The Public Company Accounting Oversight Board released its latest inspection reports for EY and PwC, documenting another year of small change in audit deficiency findings.

Both PwC and EY knocked two percentage points off their rate of deficiency from the prior year. PwC fell from 22 percent in 2015 to 20 percent in 2016, and EY dropped from 29 percent in 2015 to 27 percent in 2016. In an earlier report, inspectors indicated they found deficiencies in 24 percent of Deloitte’s audit files in 2016, the same as in 2015. The only notable exception in report issued so far in 2016 is at Grant Thornton, where the firm registered a more meaningful reduction in deficiency findings.

In late 2017, representatives of the PCAOB spoke at a national accounting conference of a “plateau” in deficiency findings, calling on firms to double down on their efforts to address the root causes of audit deficiencies. Jeanette Franzel, PCAOB member, and Helen Munter, director of inspections at the PCAOB, said firms needed to revisit what they are doing to address PCAOB inspection findings and consider what more they can do to bring down the frequency with which inspectors identify audit deficiencies.

At PwC, the firm’s 20-percent deficiency rate is the lowest recorded at the firm since inspection findings spiked in 2010, and the lowest among all major firms during that same time frame. However, PwC’s report also shows deficiencies spotted by inspectors ultimately led to one financial statement restatement and two revised opinions on the auditor’s findings with respect to internal control over financial reporting.

That’s not unlike what happened at PwC in 2015, where the firm recorded the lowest rate of audit deficiency among the major firms, but had more restatements and revised audit opinions emerging from inspection than any other major firm as well.

At EY, inspection findings led to one client making “substantial adjustments” to financial statements and two cases where the firm revised its opinions on internal control. Deloitte’s latest report shows one instance of auditors revising their opinion on internal control following inspection.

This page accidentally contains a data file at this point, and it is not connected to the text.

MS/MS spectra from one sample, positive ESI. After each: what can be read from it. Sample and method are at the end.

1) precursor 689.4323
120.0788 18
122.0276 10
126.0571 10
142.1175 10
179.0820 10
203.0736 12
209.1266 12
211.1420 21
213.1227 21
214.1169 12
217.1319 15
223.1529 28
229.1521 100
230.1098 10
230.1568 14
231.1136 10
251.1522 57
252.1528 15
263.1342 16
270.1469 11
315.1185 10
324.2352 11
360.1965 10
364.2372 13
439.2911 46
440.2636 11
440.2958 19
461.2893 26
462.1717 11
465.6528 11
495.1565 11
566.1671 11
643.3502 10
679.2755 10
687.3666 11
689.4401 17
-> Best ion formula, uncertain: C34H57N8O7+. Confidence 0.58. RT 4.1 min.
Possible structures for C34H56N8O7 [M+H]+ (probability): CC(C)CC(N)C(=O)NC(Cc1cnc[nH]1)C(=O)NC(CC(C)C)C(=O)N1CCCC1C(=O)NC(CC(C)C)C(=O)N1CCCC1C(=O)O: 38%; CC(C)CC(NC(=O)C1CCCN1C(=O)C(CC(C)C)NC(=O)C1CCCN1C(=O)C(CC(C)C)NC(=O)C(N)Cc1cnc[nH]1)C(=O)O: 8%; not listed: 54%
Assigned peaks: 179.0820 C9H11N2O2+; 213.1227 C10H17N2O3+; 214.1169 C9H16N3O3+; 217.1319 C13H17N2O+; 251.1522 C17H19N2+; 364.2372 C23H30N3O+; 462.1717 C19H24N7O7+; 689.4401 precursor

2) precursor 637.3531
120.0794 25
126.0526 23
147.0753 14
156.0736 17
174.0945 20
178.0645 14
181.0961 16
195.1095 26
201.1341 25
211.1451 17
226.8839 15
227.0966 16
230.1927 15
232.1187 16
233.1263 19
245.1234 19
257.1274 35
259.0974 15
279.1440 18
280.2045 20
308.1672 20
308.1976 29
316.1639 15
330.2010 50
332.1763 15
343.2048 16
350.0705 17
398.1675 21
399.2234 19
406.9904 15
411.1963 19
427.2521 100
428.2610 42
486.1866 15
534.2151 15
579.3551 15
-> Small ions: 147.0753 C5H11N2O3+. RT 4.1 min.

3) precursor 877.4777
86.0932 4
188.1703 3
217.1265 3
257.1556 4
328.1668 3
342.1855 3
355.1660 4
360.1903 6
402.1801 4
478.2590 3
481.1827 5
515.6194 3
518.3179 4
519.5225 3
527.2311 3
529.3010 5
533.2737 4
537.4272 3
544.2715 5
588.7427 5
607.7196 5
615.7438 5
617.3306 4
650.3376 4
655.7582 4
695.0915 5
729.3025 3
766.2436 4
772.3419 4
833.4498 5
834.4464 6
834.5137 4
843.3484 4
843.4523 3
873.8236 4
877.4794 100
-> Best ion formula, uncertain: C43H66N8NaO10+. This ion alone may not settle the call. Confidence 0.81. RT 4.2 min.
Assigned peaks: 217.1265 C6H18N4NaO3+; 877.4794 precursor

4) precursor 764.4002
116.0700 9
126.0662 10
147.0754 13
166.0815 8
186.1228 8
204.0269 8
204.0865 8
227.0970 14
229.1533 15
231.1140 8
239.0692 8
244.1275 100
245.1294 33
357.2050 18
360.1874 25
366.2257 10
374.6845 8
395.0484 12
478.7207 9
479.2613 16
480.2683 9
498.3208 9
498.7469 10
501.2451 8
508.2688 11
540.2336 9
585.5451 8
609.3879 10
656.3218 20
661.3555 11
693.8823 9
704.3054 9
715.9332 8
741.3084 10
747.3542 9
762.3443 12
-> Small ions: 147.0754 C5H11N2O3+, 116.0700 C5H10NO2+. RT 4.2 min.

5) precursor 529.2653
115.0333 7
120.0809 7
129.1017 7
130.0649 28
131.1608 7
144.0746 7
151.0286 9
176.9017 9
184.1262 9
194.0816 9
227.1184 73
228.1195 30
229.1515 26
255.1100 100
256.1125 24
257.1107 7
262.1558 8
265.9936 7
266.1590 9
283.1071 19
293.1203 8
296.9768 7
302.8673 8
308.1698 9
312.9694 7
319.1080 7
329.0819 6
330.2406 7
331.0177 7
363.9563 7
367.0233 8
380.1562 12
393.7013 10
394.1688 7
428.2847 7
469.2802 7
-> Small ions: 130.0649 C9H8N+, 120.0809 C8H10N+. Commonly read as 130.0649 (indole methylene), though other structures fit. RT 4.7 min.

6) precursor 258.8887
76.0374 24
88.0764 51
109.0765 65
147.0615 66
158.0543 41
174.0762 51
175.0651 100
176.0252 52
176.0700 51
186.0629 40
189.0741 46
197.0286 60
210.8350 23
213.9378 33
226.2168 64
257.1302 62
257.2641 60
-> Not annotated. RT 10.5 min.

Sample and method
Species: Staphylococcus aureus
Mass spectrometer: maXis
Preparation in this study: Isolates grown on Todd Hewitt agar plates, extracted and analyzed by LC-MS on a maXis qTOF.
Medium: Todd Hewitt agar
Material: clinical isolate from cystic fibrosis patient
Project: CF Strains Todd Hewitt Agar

The nature of audit deficiencies in the latest reports on PwC and EY are not unlike those from other firms and in prior years. At PwC, the most common problems involved failures to sufficiently test the design or operating effectiveness of controls that were selected for testing, failures to sufficiently evaluate significant assumptions used in estimates, and failures to sufficiently test accounts or portions of accounts to address identified risks.

At EY, inspectors also called out plenty of problems with testing the design or operating effectiveness of controls, as well as problems with evaluating significant assumptions used in estimates. Inspectors also noted problems testing controls over data and reports produced by the issuer as well as the accuracy and completeness of such data and reports.

EY says in its response to its inspection report that it evaluated the finding and took actions in accordance with standards and policies. “The PCAOB’s inspection process assists us in identifying areas where we can continue to improve audit quality,” the firm wrote. “We respect and benefit from this process as it aids us in fulfilling our responsibilities to investors, other stakeholders, and the capital markets generally.”

A PwC spokesman said the firm is pleased with the continued improvement in its inspectio results. PwC’s response in its report is similar in tone and content to EY's. The firm also offers additional insight into the “tangible steps we are taking to maintain and improve audit quality” with a link to the firm’s latest annual audit quality report.